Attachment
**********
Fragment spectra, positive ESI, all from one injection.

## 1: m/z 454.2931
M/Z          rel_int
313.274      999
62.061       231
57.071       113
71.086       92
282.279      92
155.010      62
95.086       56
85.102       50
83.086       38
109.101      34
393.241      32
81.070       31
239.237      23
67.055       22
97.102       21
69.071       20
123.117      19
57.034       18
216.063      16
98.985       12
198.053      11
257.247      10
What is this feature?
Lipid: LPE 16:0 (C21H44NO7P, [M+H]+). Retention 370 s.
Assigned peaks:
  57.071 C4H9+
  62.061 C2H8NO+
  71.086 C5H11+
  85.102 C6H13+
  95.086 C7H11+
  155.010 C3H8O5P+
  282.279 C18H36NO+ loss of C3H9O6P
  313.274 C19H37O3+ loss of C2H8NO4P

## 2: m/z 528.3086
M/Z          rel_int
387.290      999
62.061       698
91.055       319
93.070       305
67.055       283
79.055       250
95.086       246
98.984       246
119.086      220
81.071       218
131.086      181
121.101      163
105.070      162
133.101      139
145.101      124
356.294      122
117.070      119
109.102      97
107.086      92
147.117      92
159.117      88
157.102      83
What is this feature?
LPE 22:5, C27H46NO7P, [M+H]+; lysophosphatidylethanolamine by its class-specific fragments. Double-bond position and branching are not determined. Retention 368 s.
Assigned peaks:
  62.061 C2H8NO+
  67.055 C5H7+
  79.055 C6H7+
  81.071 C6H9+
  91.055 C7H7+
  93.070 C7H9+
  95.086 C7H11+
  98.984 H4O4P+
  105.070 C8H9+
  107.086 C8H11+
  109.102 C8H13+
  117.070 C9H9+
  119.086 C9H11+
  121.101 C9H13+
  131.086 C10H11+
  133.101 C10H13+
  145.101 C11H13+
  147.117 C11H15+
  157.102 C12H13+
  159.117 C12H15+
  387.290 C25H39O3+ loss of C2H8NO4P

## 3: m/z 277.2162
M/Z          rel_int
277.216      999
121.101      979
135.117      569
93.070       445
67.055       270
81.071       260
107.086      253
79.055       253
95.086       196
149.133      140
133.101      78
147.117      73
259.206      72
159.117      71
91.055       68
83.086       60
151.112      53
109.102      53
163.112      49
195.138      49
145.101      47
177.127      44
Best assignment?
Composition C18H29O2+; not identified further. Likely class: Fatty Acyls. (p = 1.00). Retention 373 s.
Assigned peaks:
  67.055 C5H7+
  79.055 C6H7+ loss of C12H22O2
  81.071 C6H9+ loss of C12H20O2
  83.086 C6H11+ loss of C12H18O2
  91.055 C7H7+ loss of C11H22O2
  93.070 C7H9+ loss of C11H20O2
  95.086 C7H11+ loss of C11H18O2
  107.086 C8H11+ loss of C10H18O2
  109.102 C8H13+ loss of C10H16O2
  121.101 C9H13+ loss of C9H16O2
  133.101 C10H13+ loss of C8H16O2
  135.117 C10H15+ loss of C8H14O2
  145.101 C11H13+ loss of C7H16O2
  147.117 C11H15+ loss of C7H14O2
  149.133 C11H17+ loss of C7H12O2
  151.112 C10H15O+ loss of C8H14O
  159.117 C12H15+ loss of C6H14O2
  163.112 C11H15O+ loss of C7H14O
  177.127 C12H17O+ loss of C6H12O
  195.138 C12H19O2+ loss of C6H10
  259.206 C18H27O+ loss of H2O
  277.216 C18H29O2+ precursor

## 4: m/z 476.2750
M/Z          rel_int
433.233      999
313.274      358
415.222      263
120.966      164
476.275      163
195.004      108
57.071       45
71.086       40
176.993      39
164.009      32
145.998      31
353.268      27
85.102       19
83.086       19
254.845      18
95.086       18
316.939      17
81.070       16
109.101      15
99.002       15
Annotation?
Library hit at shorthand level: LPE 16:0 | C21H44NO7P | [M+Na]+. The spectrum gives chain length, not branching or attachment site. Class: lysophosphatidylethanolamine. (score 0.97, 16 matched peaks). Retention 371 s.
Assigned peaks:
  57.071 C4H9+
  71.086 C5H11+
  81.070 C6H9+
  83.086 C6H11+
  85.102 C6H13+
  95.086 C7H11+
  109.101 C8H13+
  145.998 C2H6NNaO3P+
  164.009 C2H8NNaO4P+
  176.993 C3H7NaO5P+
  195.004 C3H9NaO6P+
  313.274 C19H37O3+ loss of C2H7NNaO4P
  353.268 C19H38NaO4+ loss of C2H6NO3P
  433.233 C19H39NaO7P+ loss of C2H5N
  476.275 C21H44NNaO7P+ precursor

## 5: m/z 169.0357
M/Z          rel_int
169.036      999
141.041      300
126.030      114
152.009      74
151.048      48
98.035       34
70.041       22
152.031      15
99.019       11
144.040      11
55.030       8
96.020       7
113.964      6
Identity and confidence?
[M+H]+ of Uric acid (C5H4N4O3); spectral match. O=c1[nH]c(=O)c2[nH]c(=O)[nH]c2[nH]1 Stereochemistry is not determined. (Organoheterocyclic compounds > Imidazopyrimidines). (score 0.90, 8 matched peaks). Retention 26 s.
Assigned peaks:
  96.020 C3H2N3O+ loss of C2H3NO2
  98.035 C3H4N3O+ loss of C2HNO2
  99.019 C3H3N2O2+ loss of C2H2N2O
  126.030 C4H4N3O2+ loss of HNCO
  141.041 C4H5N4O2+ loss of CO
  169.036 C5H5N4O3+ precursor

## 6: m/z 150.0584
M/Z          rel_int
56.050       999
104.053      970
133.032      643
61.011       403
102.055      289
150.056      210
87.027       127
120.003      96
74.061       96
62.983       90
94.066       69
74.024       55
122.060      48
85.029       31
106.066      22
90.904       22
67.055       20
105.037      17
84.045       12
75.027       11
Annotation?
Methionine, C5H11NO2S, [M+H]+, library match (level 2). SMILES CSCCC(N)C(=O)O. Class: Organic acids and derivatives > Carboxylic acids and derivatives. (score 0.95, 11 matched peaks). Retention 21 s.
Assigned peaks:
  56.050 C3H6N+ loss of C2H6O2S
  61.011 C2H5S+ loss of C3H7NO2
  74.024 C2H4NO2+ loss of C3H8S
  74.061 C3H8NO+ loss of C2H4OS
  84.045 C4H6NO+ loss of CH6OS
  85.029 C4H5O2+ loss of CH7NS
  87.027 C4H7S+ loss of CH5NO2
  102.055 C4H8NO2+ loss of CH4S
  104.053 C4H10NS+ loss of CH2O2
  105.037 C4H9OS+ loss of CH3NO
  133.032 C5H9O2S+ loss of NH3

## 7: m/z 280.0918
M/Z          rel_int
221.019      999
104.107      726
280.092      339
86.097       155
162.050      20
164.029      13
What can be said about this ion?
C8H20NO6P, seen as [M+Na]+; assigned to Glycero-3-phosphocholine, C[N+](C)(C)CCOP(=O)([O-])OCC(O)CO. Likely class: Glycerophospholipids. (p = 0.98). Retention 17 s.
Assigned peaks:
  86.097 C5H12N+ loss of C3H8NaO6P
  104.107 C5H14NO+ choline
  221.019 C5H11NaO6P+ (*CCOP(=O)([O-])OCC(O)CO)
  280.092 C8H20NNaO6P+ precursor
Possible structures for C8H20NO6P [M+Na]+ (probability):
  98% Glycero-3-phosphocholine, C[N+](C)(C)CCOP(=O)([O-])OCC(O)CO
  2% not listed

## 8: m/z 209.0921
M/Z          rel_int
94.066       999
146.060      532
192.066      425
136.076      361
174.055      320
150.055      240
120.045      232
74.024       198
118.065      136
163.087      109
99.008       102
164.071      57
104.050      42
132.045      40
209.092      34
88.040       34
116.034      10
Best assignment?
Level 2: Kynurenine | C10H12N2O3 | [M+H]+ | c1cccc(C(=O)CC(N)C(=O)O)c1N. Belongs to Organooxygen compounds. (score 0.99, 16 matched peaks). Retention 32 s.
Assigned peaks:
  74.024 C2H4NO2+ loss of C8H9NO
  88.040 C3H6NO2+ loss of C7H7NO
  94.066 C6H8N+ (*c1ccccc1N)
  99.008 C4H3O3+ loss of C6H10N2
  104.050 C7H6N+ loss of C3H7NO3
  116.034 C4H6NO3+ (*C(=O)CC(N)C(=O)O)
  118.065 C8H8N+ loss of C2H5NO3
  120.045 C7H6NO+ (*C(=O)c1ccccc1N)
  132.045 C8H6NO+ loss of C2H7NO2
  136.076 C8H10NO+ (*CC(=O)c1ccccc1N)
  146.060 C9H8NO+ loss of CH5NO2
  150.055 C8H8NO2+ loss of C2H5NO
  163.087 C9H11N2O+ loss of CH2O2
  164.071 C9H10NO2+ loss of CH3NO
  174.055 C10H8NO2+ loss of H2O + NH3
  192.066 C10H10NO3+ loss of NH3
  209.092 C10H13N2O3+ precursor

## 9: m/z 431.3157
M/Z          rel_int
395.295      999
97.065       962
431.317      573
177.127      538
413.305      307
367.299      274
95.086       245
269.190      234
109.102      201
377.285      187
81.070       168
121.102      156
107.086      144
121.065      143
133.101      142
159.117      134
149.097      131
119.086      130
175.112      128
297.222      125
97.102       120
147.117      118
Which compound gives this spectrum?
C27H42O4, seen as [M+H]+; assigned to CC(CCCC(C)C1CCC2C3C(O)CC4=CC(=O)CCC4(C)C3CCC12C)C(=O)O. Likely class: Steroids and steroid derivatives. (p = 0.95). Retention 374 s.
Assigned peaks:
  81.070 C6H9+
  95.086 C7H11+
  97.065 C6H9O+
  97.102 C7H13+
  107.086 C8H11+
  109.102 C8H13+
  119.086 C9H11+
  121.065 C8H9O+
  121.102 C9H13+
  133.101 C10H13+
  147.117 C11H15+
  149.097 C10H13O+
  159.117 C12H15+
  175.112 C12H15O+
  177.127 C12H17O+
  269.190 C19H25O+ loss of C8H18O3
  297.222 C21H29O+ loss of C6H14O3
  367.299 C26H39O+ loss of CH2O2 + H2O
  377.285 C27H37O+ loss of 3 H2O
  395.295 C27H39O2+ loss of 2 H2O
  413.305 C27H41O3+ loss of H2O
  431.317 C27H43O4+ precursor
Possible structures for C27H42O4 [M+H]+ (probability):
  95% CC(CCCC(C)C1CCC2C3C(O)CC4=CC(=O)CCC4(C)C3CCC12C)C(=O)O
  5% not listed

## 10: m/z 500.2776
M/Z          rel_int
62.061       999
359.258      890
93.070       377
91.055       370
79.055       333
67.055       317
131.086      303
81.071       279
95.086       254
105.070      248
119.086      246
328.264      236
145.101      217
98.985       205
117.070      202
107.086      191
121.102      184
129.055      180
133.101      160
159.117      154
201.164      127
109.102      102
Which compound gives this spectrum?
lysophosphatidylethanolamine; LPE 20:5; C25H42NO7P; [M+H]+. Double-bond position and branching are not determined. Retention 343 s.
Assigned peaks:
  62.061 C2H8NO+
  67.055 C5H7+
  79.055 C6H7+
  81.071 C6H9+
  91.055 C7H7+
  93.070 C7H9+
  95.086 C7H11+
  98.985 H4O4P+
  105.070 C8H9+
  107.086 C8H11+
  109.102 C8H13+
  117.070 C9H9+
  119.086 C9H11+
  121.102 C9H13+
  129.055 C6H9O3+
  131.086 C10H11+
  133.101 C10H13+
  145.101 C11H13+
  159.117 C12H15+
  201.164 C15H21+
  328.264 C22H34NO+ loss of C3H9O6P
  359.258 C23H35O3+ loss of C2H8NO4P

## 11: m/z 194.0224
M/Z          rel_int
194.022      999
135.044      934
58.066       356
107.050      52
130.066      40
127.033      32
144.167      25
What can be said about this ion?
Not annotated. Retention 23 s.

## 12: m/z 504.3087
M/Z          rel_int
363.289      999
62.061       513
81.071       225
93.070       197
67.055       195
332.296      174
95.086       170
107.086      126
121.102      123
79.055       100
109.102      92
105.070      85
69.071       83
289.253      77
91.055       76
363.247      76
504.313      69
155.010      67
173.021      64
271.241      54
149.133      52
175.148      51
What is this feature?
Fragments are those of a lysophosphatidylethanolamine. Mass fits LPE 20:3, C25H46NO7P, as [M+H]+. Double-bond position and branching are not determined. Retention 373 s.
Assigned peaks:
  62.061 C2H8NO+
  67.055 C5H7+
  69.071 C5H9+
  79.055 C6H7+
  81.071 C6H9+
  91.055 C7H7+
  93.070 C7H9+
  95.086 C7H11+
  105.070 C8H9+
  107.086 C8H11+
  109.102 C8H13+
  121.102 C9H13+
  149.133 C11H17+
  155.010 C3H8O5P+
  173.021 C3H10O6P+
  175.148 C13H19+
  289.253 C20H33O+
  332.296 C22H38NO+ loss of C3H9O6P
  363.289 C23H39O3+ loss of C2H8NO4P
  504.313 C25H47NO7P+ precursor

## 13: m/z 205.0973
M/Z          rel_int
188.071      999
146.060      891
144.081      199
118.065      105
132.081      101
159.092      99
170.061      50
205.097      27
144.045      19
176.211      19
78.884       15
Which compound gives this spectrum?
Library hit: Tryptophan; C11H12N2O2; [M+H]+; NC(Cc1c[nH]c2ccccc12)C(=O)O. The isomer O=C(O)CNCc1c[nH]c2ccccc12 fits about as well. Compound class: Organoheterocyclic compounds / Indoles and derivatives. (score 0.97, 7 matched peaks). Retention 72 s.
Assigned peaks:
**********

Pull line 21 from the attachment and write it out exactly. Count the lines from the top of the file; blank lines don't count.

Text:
57.034       18